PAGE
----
by Mikhaeyla Kopievsky
So, I finished the first draft of Divided Elements last month. And, no, I didn’t celebrate. Which surprised me, because after a year of slaving away to beat this story out of my psyche, I was all kinds of ready to celebrate. But, when you are faced with the final product in all its glory and with all of its flaws, you gain a new appreciation of the kind of work that is necessary to make your rough hewn story match your original vision.
Looking over my first draft, and with the help of my critique group, I have learnt a lot about not only my story, but also my identity as a writer. These lessons are the key driving forces guiding me into the next stage of my writing process – the rewrite.
Yes, I said re-write – not edit, not revision. Re-write.
What’s the difference?
An edit is a review, assessment and amendment from a distance. Most edits are undertaken by an outsider – someone distanced enough from the project to view it objectively and offer insight into assumptions, oversights, gaps and flaws. Editing your own work is difficult, but possible – it requires distance from your own work (usually by letting the work ‘rest’ before you even glance at it again) and an approach from a position of understanding the excellence you seek to achiever (usually by reading awesome books by talented writers, gaining insight from industry players on what works, and getting your hands on all the right writing guides).
A revision is a tinkering at the edges. For me, it is the equivalent of a line edit or proofread – focussing on the finer, micro details and ignoring the larger structure (even if it riddled with flaws). Revisions are best left til the eleventh hour, once everything else has been fixed. No point fixing a paint chip if your entire chassis is structurally defective. Revisions that take place too early are usually a symptom of being too close to the work – you’re too attached, too biased, blind to your errors and issues. Not being able to see the forest for the trees is a real thing – it’s the whole Cameron Frye complex – you’re focusing on the dots and have lost sight of the picture.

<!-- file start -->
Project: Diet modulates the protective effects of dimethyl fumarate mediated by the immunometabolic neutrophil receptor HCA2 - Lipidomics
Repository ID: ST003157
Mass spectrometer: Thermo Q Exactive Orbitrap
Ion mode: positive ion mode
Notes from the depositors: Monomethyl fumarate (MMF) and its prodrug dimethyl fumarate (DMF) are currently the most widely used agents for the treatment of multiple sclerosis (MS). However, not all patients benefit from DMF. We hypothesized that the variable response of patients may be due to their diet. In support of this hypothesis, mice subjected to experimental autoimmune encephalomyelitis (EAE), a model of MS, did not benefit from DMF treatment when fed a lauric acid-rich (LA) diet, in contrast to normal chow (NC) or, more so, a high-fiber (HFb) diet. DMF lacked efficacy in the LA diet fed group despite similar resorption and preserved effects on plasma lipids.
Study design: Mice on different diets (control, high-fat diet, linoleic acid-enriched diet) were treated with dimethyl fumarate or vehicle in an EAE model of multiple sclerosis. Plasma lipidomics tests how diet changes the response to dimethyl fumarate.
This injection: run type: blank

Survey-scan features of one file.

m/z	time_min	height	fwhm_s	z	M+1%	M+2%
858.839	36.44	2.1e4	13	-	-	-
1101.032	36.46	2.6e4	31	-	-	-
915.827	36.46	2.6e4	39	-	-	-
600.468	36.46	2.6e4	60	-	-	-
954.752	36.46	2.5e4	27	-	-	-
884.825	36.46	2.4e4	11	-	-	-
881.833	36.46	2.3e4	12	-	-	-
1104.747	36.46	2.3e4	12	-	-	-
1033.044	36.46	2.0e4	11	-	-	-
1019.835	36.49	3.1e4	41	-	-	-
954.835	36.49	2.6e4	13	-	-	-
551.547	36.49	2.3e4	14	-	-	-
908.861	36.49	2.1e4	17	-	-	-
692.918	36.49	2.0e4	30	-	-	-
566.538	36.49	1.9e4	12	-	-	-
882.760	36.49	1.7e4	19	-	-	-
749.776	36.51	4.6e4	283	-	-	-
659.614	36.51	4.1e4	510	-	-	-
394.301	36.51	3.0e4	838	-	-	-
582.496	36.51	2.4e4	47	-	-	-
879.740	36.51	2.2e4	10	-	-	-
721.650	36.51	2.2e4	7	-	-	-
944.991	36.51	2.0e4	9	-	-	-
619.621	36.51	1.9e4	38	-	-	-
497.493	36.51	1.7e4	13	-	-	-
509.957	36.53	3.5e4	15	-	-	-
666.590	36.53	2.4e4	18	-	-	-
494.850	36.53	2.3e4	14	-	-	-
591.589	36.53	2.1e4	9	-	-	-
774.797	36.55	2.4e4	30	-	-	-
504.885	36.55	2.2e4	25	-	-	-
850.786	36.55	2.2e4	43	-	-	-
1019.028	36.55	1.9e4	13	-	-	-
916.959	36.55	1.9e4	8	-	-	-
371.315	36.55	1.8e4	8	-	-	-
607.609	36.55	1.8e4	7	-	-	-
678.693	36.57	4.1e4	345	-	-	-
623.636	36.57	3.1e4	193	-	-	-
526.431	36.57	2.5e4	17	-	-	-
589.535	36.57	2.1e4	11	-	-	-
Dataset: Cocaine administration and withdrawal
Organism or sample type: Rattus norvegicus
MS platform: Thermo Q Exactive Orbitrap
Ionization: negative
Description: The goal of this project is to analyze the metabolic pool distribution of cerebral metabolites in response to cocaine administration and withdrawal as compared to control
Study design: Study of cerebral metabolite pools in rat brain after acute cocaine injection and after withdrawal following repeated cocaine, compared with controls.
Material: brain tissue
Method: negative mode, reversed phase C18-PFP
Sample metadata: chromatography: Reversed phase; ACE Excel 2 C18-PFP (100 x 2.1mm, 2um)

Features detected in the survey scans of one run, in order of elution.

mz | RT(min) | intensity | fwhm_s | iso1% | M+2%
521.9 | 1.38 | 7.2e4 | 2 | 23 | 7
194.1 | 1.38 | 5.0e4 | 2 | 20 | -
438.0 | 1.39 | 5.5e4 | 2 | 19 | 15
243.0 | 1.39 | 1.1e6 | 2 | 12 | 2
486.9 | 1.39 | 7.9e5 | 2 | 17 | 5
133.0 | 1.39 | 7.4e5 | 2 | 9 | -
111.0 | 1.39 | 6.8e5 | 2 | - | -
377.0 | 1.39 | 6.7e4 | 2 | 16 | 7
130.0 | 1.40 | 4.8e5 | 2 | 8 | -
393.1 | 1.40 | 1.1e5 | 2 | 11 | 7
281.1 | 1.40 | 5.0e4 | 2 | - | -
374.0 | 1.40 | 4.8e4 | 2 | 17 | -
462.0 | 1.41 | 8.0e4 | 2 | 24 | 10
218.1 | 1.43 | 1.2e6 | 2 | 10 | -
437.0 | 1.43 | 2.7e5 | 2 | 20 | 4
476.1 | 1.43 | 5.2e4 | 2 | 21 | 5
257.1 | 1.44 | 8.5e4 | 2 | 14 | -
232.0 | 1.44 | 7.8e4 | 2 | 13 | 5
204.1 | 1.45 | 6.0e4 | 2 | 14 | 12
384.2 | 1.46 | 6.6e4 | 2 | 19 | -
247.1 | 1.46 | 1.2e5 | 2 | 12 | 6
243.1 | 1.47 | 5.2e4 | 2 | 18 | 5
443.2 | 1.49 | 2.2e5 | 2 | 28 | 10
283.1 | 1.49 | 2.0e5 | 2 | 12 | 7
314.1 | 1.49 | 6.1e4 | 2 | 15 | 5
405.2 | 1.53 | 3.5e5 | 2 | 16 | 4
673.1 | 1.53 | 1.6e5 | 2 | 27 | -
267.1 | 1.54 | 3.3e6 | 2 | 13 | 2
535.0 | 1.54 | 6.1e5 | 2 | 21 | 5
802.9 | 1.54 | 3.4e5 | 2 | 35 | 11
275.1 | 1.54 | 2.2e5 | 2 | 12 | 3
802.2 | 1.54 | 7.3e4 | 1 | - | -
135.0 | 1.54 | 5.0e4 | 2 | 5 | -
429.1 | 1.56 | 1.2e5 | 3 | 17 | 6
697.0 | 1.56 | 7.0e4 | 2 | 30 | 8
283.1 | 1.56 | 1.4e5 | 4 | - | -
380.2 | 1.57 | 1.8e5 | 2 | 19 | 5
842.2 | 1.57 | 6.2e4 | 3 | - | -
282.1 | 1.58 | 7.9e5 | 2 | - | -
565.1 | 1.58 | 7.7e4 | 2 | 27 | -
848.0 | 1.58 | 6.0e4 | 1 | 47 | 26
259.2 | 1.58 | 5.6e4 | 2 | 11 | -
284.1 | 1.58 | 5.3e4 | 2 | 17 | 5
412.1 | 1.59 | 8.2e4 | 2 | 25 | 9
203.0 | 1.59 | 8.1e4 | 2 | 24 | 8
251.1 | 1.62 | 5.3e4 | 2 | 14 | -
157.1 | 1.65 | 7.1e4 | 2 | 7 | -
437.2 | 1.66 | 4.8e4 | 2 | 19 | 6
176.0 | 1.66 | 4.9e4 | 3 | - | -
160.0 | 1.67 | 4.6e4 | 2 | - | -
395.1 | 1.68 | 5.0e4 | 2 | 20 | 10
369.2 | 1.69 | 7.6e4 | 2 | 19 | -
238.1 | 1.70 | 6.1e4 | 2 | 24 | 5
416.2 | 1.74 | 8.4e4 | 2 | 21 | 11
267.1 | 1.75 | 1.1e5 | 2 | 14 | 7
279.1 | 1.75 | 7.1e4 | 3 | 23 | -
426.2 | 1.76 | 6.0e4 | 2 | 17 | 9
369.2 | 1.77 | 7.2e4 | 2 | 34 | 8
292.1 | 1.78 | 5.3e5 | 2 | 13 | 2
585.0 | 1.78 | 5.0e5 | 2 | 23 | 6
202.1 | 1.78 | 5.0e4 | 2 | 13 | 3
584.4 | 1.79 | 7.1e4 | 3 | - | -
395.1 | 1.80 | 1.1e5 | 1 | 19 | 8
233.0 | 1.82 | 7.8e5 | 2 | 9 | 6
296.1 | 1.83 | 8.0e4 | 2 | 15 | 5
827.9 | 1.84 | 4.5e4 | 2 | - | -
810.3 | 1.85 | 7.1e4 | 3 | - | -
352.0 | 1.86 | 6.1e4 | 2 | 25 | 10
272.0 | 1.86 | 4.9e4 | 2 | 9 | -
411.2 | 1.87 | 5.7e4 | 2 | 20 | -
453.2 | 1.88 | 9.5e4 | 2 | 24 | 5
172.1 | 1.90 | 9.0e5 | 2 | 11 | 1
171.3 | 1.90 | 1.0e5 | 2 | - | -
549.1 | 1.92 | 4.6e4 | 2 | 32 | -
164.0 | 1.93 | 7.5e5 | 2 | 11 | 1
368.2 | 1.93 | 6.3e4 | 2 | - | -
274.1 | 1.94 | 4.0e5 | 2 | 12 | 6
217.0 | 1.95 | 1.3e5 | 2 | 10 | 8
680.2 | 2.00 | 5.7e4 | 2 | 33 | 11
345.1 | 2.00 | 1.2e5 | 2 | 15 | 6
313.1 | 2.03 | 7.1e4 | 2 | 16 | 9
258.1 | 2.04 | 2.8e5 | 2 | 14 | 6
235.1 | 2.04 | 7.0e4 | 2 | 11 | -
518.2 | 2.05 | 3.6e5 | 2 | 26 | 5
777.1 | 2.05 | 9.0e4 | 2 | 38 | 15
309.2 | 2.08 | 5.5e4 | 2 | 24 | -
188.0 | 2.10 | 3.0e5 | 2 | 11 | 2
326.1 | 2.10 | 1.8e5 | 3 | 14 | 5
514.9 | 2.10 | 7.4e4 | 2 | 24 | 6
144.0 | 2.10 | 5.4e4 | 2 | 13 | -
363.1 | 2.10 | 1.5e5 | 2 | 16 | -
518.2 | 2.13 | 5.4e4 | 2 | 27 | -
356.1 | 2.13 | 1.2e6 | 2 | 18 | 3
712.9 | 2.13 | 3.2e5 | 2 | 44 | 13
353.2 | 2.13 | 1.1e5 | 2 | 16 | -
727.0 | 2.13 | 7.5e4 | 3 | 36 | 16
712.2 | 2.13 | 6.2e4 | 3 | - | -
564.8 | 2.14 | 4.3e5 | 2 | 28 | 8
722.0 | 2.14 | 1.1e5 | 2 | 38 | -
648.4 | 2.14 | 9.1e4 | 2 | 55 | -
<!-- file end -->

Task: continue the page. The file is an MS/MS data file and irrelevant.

A re-write is the thing between an edit and revision – it needs to come from an intimate and personal place that only the writer knows, it needs to be infused with their voice and their vision and, yet, it needs to be focused on the bigger picture – the structural elements of plot, character and theme. Re-writes mimic the first draft approach and typically benefit from lots of thinking and (if you’re a plotter) lots of outlining. But, unlike the first draft, it benefits from what has come before and the insight that brings – a fuller exploration of your ideas and a more informed gut instinct of whether it is working (in its individual parts and as a whole).
Over the next few months, I’ll be sharing my experiences with my novel ‘cut and polish’ and, hopefully, I’ll be able to turn this rough carbon allotrope into an FL (or at least a VS1)… 🙂
Image courtesy of Steve Jurvetson via Flickr Creative Commons